ISLAMABAD: The legal fraternity on Monday threw its support for Pakistan Muslim League-Nawaz (PML-N) chief Nawaz Sharif, stating that his conviction does not restrict his fundamental rights, notably the right to freedom of expression.
Former president Supreme Court Bar Association (SCBA) Kamran Murtaza said it is Sharif’s right to express, publish, disseminate, relay and broadcast his views and that the opinion of any individual, including a convict, proclaimed offender or an absconder does not deprive him of his fundamental rights.
“Is a convict, proclaimed offender or absconder deprived of the fundamental rights guaranteed by the constitution including the right to express”, he questioned.
Abdul Wali Khan Advocate said the constitution is above all laws, adding freedom of speech is an inalienable right of every citizen. “Freedom of speech is protected by the constitution,” he added.
Khan said if the government or Pakistan Electronic Media Regulatory Authority (Pemra) attempts to curtail freedom of speech of any individual, it will be illegal.
Referring to Article 19 of the Constitution, he said the government can only regulate the freedom of speech in matters relating to the security and integrity of the country.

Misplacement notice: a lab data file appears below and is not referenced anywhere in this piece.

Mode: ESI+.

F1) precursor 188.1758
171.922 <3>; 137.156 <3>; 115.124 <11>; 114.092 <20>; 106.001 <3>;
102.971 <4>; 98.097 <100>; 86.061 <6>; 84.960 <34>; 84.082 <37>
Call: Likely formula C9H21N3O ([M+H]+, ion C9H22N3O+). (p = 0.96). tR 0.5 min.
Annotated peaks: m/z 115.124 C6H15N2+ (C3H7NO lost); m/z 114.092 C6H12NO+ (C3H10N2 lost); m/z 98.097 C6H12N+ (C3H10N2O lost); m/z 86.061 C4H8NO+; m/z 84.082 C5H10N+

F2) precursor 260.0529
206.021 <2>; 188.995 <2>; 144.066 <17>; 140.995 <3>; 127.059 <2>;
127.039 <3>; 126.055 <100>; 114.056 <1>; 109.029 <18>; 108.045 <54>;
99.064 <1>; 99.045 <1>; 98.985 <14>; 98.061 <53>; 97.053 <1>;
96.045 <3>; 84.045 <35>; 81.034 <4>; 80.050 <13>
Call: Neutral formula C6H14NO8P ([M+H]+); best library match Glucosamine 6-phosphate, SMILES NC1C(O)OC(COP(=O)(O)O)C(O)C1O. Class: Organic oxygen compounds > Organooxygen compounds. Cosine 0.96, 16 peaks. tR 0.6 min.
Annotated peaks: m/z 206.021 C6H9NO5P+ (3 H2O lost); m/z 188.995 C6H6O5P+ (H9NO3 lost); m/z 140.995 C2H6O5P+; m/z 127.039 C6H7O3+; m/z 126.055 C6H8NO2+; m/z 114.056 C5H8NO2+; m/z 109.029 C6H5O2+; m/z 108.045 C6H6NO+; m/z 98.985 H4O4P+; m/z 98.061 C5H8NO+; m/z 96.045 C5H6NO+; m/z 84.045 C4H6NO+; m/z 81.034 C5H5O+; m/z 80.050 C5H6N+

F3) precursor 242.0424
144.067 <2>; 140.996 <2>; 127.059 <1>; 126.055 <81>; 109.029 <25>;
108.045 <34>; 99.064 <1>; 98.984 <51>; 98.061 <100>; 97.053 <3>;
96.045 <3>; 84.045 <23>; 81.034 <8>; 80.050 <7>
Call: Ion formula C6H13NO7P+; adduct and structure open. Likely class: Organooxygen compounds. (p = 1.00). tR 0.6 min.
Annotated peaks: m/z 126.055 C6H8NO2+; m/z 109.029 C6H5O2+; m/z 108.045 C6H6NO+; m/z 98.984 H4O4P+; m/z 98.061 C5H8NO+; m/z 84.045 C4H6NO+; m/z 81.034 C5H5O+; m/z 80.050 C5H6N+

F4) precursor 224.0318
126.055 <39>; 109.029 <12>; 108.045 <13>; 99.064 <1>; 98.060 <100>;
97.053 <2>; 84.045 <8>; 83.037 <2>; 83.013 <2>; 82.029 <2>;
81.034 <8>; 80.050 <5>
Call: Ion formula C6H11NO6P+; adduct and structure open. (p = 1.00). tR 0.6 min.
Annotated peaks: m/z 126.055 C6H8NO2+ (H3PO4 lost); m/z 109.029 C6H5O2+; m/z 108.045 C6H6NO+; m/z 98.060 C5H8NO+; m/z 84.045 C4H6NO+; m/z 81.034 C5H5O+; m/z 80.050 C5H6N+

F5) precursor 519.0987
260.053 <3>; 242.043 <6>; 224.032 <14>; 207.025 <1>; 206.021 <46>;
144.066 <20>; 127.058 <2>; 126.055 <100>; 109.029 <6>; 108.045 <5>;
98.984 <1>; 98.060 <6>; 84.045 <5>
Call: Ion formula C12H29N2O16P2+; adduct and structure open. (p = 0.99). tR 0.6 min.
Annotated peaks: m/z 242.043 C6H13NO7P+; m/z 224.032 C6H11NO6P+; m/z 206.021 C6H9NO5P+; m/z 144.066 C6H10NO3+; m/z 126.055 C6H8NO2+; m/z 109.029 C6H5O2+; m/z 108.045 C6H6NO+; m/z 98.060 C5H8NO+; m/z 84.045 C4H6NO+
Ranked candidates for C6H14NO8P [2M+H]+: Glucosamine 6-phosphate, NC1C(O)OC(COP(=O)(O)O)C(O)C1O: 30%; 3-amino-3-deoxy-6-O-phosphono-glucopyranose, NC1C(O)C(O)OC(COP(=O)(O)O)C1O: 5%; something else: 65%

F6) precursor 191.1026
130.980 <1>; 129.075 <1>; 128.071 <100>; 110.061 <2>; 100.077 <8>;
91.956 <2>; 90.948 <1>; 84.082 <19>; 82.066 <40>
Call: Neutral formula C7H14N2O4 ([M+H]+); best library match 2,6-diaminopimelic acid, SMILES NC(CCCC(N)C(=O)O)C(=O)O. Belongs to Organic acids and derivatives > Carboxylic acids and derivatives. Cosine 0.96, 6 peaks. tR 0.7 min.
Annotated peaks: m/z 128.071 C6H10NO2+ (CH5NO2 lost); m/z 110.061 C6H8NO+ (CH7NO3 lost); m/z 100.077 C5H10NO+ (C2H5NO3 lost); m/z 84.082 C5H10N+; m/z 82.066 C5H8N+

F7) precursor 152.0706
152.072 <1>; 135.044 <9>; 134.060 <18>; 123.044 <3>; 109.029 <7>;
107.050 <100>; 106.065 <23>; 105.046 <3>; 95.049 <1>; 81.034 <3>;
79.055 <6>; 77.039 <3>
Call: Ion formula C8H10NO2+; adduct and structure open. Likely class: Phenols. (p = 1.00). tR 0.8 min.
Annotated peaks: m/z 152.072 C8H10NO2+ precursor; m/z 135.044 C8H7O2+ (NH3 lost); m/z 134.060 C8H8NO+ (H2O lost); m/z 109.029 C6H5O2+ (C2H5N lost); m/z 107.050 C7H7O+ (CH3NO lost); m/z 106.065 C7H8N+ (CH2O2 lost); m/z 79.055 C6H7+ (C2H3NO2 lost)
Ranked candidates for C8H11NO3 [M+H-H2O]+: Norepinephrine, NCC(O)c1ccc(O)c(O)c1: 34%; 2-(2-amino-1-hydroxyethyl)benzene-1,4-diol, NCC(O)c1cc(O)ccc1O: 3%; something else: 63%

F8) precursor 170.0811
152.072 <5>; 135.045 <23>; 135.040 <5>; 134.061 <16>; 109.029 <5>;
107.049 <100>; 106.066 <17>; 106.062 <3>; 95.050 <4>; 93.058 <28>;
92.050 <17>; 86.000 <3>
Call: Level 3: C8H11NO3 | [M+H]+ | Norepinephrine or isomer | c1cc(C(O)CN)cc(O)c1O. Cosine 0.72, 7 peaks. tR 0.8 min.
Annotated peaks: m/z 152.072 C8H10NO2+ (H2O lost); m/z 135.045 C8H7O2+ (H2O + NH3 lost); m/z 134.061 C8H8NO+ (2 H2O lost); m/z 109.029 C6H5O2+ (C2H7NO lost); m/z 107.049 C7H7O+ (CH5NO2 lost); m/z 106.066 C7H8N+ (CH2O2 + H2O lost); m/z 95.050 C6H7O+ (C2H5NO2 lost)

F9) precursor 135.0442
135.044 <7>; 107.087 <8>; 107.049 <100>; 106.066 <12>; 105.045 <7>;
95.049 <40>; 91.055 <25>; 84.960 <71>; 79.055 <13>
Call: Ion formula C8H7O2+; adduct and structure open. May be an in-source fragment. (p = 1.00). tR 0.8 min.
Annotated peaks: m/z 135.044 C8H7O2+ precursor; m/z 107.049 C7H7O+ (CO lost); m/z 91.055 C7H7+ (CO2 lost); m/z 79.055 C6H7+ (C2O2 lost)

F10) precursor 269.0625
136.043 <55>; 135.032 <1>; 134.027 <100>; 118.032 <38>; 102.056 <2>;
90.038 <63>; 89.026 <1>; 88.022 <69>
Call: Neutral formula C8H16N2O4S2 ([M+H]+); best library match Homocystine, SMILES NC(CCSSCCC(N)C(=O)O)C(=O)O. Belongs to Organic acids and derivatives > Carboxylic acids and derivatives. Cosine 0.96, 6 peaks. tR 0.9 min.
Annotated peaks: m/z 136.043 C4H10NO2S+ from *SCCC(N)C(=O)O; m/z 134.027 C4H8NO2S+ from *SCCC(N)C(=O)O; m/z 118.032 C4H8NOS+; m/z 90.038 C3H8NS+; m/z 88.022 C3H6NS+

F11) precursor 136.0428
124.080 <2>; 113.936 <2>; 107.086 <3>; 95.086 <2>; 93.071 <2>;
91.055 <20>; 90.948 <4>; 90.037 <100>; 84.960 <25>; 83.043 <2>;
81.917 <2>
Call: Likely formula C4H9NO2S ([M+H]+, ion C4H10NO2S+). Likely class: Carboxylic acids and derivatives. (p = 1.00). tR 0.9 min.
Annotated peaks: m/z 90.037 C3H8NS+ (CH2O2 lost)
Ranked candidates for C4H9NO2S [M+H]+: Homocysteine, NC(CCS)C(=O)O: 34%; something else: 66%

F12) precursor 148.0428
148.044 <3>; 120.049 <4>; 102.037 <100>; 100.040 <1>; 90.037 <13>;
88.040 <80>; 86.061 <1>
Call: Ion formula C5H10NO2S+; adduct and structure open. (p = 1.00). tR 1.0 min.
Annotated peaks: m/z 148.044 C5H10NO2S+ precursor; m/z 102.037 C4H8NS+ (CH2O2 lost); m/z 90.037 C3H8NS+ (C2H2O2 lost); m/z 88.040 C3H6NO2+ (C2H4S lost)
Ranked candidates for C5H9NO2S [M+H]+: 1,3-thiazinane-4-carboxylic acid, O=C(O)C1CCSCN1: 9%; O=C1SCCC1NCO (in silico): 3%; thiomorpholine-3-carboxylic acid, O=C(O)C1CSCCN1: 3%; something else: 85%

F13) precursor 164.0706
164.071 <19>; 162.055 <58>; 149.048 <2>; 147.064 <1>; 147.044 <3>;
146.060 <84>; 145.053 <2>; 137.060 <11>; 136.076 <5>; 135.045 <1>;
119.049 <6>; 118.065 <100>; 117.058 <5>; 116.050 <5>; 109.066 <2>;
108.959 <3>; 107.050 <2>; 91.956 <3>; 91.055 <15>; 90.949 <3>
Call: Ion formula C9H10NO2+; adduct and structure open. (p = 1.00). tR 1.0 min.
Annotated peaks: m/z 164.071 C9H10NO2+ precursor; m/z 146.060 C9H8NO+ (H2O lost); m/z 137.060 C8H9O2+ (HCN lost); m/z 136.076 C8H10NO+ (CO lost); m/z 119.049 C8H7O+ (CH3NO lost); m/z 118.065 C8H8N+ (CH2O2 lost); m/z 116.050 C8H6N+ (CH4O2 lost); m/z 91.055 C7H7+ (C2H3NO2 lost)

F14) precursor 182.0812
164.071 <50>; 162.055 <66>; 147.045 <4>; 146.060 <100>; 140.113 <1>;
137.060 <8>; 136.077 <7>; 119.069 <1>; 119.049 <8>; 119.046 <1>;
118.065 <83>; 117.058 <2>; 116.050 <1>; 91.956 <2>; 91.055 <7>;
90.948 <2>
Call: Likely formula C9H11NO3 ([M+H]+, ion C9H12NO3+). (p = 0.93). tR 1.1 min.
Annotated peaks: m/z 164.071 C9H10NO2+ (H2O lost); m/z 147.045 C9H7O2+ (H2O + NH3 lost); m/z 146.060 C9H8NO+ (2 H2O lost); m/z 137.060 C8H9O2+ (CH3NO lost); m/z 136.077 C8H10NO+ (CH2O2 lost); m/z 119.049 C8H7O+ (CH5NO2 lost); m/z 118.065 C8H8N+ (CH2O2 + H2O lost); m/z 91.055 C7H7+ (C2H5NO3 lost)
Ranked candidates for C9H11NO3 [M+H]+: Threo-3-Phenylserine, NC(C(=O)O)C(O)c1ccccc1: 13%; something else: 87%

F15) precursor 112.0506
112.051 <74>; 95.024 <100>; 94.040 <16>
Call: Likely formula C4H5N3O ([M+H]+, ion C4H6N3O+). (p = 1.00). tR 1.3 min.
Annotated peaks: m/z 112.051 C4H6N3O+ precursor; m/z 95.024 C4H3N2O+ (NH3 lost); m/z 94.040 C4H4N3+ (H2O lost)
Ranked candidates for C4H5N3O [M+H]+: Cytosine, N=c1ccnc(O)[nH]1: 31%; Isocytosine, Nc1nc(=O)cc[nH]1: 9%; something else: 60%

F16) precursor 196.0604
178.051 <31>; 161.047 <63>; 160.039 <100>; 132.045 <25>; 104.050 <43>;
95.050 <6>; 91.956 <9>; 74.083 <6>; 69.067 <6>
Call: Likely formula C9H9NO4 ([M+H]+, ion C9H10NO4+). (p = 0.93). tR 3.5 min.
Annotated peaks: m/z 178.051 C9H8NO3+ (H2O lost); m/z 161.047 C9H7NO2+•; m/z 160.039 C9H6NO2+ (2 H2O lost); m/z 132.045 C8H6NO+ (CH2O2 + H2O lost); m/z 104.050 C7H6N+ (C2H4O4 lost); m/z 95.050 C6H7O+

This was supported by Samsam Ali, a Supreme Court lawyer, who also emphasized that freedom of speech is a constitutional right that cannot be curtailed.
Another lawyer Umer Gilani said the laws, governing what can and what cannot be aired by TV channels in Pakistan, is the Electronic Media (Programmes and Advertisements) Code of Conduct, 2015 adding that none of the 24 articles of this code directly prohibit airing of statements by a convict or by a proclaimed offender.
Gilani further contended that Article 3(3) of the code prohibits the airing of statements by members of proscribed organisations, i.e. terrorist organizations, adding that no such prohibition can be found for other kind of convicts.
The incumbent president of SCBA Ahsan Bhoon, one of the participants at Asma Jehangir Conference in Lahore, said, “we respect the government’s point of view, but we also have our own point of view.”
However, Barrister Maleeka Bokhari, who is also parliamentary secretary for law and justice, stuck to her guns and said ‘it’s unfortunate and frankly undermining the memory of late Asma Jahangir, the judiciary and the legal system of Pakistan that a convicted criminal, absconder and a declared unfit to hold public office by apex court of the country was provided opportunity to address a human rights conference. “Politicizing human rights is unacceptable”, she maintained.
Copyright Business Recorder, 2021